Oily Skin: During the reproductive years, B-Estradiol stimulates a more fluid sebaceous gland secretion (“anti-acne” effect). as estrogen levels decrease, testosterone is no longer masked in the woman’s body.
Testosterone reveals itself by stimulating sebaceous glands to secrete thicker sebum, giving the appearance of oily skin (and the tendency toward adult acne in some women).
Tip: Try Dermalogica Breakout Control to control excess sebum without drying effects.
Facial Hair: Also due to the unmasking of testosterone, some women may develop facial hair, particularly in the chin area.
Sagging Skin and Wrinkles: Estrogens stimulate fat deposits over the female body; as estrogen levels drop during menopause, fat deposits tend to become redistributed.
The result is a loss of supportive fat below the skin of the face, neck, hands and arms; this allows sagging wrinkles to appear.
Elastosis: Protein synthesis, particularly that of collagen and elastin, are partially controlled by estrogens and with the lowered estrogen levels result in less production and repair of collagen and elastin in the dermis of the skin.
This lack of repair is particularly pronounced if the skin is exposed to ultraviolet (UV) rays. UV rays are very destructive to collagen, and if we lose our repair mechanism, then we lose our skin’s resiliency. This results in elastosis.
Thinning Epidermis: The growth and maintenance of blood capillaries in the dermis are partially under the control of the estrogens. When blood flow through the dermal capillaries is reduced during menopause, and less nutrients and oxygen are available to the Stratum Germinativum or Basal Cell layers of the epidermis, it contributes to the thinning of the epidermis and a slower cell turnover rate, leading to increased trans-epidermal water loss and dry skin.
An interesting note, the cells that make up the surface of the skin are similar in structure to those of the urinary tract and vagina. When a woman begins to notice changes in her skin (wrinkling, sagging, dryness, flaking, loss of resiliency, etc.), there are similar changes occurring in the lining of the urethra, bladder and vagina. Thus, the skin may be revealing other tell-tale signs of menopause.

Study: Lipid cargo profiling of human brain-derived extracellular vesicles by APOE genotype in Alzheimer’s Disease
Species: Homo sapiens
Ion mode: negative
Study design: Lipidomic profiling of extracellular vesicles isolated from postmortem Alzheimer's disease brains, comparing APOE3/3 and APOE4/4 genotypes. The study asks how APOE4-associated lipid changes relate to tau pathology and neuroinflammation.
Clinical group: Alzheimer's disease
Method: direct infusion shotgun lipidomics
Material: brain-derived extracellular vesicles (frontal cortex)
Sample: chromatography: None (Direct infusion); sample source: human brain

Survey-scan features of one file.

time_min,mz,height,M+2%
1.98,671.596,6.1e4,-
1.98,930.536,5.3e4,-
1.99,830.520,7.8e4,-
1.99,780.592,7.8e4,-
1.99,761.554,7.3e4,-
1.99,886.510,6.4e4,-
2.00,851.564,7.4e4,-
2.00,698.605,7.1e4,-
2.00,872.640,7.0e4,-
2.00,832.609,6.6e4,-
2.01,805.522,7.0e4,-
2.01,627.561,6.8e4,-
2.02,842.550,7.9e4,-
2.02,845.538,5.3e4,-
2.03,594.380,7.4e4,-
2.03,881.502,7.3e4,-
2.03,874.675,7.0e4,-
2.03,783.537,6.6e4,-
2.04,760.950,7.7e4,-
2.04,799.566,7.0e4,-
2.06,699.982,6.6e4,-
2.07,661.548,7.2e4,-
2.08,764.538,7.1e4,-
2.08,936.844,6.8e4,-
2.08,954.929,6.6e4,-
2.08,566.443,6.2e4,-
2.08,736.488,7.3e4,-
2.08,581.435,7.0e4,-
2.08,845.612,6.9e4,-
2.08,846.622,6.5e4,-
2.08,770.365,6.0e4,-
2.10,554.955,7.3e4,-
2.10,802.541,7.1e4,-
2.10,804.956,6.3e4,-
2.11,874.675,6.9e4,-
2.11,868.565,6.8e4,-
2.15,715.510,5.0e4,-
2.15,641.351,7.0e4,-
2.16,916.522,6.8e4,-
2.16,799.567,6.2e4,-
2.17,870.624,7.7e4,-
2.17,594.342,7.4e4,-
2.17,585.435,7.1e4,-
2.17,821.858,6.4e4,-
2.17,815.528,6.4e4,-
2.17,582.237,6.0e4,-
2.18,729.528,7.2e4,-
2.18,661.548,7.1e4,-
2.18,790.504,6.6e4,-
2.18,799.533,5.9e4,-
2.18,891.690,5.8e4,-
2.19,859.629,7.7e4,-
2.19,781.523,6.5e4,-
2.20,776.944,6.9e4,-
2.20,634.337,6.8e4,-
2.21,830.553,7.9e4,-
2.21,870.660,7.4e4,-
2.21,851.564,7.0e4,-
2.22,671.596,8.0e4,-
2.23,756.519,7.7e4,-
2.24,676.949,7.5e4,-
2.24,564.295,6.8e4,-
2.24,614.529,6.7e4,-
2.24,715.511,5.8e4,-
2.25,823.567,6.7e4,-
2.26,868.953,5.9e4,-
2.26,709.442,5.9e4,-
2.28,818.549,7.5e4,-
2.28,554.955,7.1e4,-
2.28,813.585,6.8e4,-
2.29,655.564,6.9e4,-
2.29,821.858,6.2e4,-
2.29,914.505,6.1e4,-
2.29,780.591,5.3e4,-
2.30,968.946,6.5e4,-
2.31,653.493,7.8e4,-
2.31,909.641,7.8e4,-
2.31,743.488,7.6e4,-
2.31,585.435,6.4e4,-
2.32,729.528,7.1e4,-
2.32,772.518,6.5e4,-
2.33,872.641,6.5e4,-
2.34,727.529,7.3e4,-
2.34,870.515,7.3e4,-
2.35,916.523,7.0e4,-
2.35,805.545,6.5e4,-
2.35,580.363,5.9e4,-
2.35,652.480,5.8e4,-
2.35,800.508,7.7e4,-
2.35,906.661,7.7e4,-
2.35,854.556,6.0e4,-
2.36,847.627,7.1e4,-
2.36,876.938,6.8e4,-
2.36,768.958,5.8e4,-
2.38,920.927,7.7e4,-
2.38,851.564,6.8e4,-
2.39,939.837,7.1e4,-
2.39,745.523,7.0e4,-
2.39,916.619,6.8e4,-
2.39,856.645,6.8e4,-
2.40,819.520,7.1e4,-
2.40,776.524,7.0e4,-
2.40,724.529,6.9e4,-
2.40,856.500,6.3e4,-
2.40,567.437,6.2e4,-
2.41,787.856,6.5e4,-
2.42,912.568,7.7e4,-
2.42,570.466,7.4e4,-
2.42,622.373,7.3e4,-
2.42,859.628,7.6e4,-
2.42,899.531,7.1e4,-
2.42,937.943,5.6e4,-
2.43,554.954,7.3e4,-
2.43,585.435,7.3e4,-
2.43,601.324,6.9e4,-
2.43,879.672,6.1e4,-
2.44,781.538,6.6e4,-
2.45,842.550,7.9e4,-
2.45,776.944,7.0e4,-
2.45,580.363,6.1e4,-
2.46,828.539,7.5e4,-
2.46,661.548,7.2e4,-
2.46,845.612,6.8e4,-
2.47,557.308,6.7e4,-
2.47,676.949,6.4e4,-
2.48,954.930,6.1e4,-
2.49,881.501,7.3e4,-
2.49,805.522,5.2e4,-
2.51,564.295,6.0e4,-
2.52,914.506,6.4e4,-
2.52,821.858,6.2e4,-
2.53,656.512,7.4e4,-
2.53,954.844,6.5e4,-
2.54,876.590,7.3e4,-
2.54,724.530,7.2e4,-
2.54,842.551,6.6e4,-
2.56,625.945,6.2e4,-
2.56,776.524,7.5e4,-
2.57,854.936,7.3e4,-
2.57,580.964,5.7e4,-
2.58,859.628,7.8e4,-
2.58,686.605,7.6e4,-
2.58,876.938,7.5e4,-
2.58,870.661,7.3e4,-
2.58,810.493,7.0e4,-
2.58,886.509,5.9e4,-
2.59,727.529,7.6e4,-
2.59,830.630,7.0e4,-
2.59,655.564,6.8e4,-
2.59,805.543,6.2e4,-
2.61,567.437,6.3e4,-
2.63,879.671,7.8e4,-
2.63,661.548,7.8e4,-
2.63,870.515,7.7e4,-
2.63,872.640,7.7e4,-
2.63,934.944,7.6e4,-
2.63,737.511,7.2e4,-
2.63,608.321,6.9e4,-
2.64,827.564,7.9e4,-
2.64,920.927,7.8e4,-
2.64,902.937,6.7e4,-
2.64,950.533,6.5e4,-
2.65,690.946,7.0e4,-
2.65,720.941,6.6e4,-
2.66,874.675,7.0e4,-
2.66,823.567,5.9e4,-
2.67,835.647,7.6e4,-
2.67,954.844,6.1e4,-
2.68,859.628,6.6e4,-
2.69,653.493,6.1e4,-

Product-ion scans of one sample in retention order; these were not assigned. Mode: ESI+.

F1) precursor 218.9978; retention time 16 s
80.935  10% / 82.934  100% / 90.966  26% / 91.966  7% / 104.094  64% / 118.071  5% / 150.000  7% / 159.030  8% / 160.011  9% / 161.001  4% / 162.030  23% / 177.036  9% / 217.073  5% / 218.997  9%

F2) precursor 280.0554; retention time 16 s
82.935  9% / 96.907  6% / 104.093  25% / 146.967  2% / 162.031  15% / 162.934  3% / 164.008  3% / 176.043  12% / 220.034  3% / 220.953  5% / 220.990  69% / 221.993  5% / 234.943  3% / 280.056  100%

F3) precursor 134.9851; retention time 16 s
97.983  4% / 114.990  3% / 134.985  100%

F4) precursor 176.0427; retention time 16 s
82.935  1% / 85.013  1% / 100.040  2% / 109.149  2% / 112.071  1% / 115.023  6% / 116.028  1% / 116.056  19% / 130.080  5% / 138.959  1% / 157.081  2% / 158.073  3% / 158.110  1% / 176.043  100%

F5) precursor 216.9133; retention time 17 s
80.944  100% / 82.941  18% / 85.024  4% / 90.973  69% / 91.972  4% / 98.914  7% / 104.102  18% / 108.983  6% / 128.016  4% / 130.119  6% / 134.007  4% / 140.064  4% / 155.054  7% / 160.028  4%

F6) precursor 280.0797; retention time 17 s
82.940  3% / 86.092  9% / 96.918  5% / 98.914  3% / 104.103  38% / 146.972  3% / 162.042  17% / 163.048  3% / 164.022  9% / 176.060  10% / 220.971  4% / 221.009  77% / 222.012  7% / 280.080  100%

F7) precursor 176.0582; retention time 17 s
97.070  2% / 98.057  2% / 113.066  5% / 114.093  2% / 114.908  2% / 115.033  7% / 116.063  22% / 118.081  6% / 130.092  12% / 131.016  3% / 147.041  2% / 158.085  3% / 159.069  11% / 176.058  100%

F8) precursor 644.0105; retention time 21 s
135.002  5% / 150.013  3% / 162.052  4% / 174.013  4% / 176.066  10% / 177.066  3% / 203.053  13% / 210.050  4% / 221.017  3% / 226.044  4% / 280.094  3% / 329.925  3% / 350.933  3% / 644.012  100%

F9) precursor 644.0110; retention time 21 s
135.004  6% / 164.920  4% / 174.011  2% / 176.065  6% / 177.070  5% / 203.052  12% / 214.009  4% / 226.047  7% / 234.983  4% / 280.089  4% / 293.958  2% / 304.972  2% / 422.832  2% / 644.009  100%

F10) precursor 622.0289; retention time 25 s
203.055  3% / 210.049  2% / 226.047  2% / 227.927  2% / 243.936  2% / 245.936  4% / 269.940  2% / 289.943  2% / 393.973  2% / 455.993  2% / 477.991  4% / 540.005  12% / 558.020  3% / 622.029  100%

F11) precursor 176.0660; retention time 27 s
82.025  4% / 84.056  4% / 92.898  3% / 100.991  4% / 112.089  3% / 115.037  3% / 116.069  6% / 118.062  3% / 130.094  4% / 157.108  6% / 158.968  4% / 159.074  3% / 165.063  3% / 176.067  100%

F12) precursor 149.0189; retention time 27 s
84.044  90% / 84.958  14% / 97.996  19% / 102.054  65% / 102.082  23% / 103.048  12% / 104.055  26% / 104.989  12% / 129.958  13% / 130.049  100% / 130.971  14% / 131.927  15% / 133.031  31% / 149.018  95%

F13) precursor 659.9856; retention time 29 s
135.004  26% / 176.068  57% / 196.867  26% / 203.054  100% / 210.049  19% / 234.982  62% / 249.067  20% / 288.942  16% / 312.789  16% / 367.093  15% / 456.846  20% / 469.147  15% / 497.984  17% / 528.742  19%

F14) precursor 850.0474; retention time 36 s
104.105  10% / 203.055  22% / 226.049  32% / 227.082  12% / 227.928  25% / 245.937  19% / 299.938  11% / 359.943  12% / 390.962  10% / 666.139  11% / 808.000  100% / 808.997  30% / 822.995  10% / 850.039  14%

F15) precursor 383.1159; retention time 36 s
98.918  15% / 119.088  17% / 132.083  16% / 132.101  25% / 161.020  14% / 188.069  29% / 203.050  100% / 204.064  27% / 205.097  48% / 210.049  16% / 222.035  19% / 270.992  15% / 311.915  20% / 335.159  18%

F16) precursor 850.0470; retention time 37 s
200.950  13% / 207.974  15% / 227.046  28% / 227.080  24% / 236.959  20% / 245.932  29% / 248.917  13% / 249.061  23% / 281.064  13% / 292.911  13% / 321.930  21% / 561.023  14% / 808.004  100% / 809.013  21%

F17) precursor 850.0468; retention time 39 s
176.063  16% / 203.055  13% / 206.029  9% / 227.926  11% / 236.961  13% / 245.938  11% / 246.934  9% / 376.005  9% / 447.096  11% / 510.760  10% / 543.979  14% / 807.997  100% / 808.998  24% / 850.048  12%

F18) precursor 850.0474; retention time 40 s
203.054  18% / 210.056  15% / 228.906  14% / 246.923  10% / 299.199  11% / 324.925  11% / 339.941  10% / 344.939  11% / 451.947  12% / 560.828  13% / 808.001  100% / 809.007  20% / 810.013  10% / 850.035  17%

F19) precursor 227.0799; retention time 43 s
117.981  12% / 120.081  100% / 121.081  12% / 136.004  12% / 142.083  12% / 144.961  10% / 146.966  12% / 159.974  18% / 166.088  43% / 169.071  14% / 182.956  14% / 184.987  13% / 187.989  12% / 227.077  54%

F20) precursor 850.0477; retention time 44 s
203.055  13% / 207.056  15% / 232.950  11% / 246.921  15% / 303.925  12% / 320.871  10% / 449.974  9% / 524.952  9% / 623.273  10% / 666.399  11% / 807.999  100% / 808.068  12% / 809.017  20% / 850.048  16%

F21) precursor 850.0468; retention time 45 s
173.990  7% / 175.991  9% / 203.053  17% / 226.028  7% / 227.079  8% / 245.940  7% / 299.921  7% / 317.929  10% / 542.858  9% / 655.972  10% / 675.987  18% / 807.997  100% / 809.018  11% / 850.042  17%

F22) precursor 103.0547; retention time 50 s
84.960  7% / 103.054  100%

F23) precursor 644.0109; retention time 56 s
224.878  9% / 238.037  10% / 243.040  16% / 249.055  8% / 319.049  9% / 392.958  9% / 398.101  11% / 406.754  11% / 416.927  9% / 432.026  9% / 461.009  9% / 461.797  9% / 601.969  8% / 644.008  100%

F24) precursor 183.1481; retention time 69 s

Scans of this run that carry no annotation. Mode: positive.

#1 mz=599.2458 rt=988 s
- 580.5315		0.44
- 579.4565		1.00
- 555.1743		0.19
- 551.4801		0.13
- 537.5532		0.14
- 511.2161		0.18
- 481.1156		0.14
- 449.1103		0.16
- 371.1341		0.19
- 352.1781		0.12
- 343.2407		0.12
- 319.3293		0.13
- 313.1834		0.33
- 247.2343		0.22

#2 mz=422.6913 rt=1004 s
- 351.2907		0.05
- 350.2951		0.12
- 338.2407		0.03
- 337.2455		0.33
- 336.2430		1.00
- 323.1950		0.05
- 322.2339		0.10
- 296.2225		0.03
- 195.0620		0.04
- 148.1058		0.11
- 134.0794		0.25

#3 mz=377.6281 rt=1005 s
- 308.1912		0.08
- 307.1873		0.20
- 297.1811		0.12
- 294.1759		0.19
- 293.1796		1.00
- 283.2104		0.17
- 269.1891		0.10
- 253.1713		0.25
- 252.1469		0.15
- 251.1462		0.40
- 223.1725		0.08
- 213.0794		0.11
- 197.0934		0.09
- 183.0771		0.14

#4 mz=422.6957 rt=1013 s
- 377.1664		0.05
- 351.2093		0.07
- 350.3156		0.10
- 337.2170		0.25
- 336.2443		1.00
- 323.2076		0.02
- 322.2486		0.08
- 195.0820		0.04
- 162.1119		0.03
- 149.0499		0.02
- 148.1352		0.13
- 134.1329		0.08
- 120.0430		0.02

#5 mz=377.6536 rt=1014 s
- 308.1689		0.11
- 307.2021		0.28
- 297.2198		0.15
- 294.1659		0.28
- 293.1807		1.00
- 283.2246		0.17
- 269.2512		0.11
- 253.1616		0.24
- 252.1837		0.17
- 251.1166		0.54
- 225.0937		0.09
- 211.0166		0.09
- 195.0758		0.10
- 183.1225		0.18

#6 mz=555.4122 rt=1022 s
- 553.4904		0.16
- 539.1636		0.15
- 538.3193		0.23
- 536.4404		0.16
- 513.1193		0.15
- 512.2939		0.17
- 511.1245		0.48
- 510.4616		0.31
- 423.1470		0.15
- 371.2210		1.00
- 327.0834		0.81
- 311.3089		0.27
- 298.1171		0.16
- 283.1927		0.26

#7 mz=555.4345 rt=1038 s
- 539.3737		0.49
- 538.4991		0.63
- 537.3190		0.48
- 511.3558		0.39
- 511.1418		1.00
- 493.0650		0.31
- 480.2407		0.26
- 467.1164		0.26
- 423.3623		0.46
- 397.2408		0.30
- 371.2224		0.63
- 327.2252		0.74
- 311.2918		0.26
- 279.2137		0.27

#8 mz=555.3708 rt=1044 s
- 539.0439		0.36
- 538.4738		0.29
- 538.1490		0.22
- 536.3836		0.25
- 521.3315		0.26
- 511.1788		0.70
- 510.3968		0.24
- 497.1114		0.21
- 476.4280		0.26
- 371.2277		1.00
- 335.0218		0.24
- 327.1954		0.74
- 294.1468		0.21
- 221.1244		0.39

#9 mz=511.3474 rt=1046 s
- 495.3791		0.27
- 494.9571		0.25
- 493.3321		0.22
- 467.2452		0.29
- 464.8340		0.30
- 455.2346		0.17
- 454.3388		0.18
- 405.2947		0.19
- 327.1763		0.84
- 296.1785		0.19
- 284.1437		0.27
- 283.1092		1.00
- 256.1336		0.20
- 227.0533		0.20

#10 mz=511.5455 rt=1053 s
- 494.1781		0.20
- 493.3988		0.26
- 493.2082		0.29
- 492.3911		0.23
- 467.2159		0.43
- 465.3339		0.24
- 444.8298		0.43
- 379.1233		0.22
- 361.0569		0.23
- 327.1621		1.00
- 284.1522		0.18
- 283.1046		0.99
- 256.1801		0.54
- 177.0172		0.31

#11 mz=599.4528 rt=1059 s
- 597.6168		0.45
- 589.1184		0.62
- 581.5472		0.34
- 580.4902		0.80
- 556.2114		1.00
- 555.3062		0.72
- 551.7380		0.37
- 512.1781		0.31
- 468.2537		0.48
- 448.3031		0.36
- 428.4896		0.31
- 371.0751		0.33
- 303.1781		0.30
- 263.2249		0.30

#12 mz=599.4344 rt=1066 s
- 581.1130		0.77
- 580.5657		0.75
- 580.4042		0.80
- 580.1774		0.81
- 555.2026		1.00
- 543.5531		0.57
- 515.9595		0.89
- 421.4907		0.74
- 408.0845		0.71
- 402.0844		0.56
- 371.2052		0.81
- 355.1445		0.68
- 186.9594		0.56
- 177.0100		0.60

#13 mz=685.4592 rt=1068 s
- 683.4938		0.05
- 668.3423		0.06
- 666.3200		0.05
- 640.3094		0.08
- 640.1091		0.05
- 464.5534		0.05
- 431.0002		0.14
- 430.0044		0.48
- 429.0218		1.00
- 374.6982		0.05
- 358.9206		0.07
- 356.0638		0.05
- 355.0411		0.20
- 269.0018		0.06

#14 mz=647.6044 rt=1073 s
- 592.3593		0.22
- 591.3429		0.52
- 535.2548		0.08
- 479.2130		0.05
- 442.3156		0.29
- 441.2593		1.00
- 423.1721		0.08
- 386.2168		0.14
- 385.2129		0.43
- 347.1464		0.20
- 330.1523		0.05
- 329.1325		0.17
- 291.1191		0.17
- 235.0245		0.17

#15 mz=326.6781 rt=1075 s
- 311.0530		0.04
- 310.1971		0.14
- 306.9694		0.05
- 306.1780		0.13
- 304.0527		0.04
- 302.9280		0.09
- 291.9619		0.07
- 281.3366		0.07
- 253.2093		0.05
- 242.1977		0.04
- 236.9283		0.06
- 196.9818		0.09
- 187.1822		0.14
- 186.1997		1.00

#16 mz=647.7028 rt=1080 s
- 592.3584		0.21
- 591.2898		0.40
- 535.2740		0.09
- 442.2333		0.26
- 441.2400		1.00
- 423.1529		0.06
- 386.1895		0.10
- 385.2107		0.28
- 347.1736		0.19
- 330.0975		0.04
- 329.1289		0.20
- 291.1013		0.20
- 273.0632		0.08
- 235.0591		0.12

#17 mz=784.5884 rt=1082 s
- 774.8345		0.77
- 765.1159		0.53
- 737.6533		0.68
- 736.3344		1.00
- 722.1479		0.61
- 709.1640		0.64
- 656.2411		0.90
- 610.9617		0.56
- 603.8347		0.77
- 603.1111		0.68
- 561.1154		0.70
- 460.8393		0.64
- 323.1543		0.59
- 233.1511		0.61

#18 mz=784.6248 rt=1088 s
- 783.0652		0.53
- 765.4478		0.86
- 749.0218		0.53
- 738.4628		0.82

More Prone to Sun Damage: The maintenance of Melanocytes (cells that manufacture the pigment Melanin) is under the control of estrogens. During menopause, the number of melanocytes in the skin is reduced (they degenerate). With less melanocytes, we produce less of the protective melanin and skin appears lighter. making the skin more prone to sun damage, aware of protecting the skin with a sunblock.
Tip: Try Dermalogica Dynamic Skin Recovery SPF50 to protect from sun damage.
Hyperpigmentation / Age Spots: Estrogens also temper melanin production. In areas of the skin that have been exposed to UV rays over the years, as menopause arrives, melanin synthesis increases (due to lack of regulation by estrogen). This can result in brown “age spots” appearing on the face, hands, neck, arms and chest of many women.
Tip: Try Power Bright treatment kit to treat hyperpigmentation.
Hot Flashes: Hot flashes are typically defined by a strong sense of warmth in the skin, (mainly the face), followed by excessive sweating. It had long been thought that hot flashes were caused directly by the abrupt lowering of B-Estradiol levels, but we now know that a woman’s sympathetic nervous system is more active after menopause because of low estrogen, causing the dilation of skin arterioles and sweating, as well as the rise in body temperature and an increase in heart rate. Hour-to-hour changes in the secretion of the Luteinizing Hormone (LH) from the pituitary gland of post-menopausal women have also been associated with hot flashes.
Tip: Try Dermalogica Antioxidant HydraMist to refresh and firm the skin.
Menopause affects much more than the skin. Some possible internal symptoms can include dizziness, numbness, heart palpitations, insomnia, backaches and dry mouth,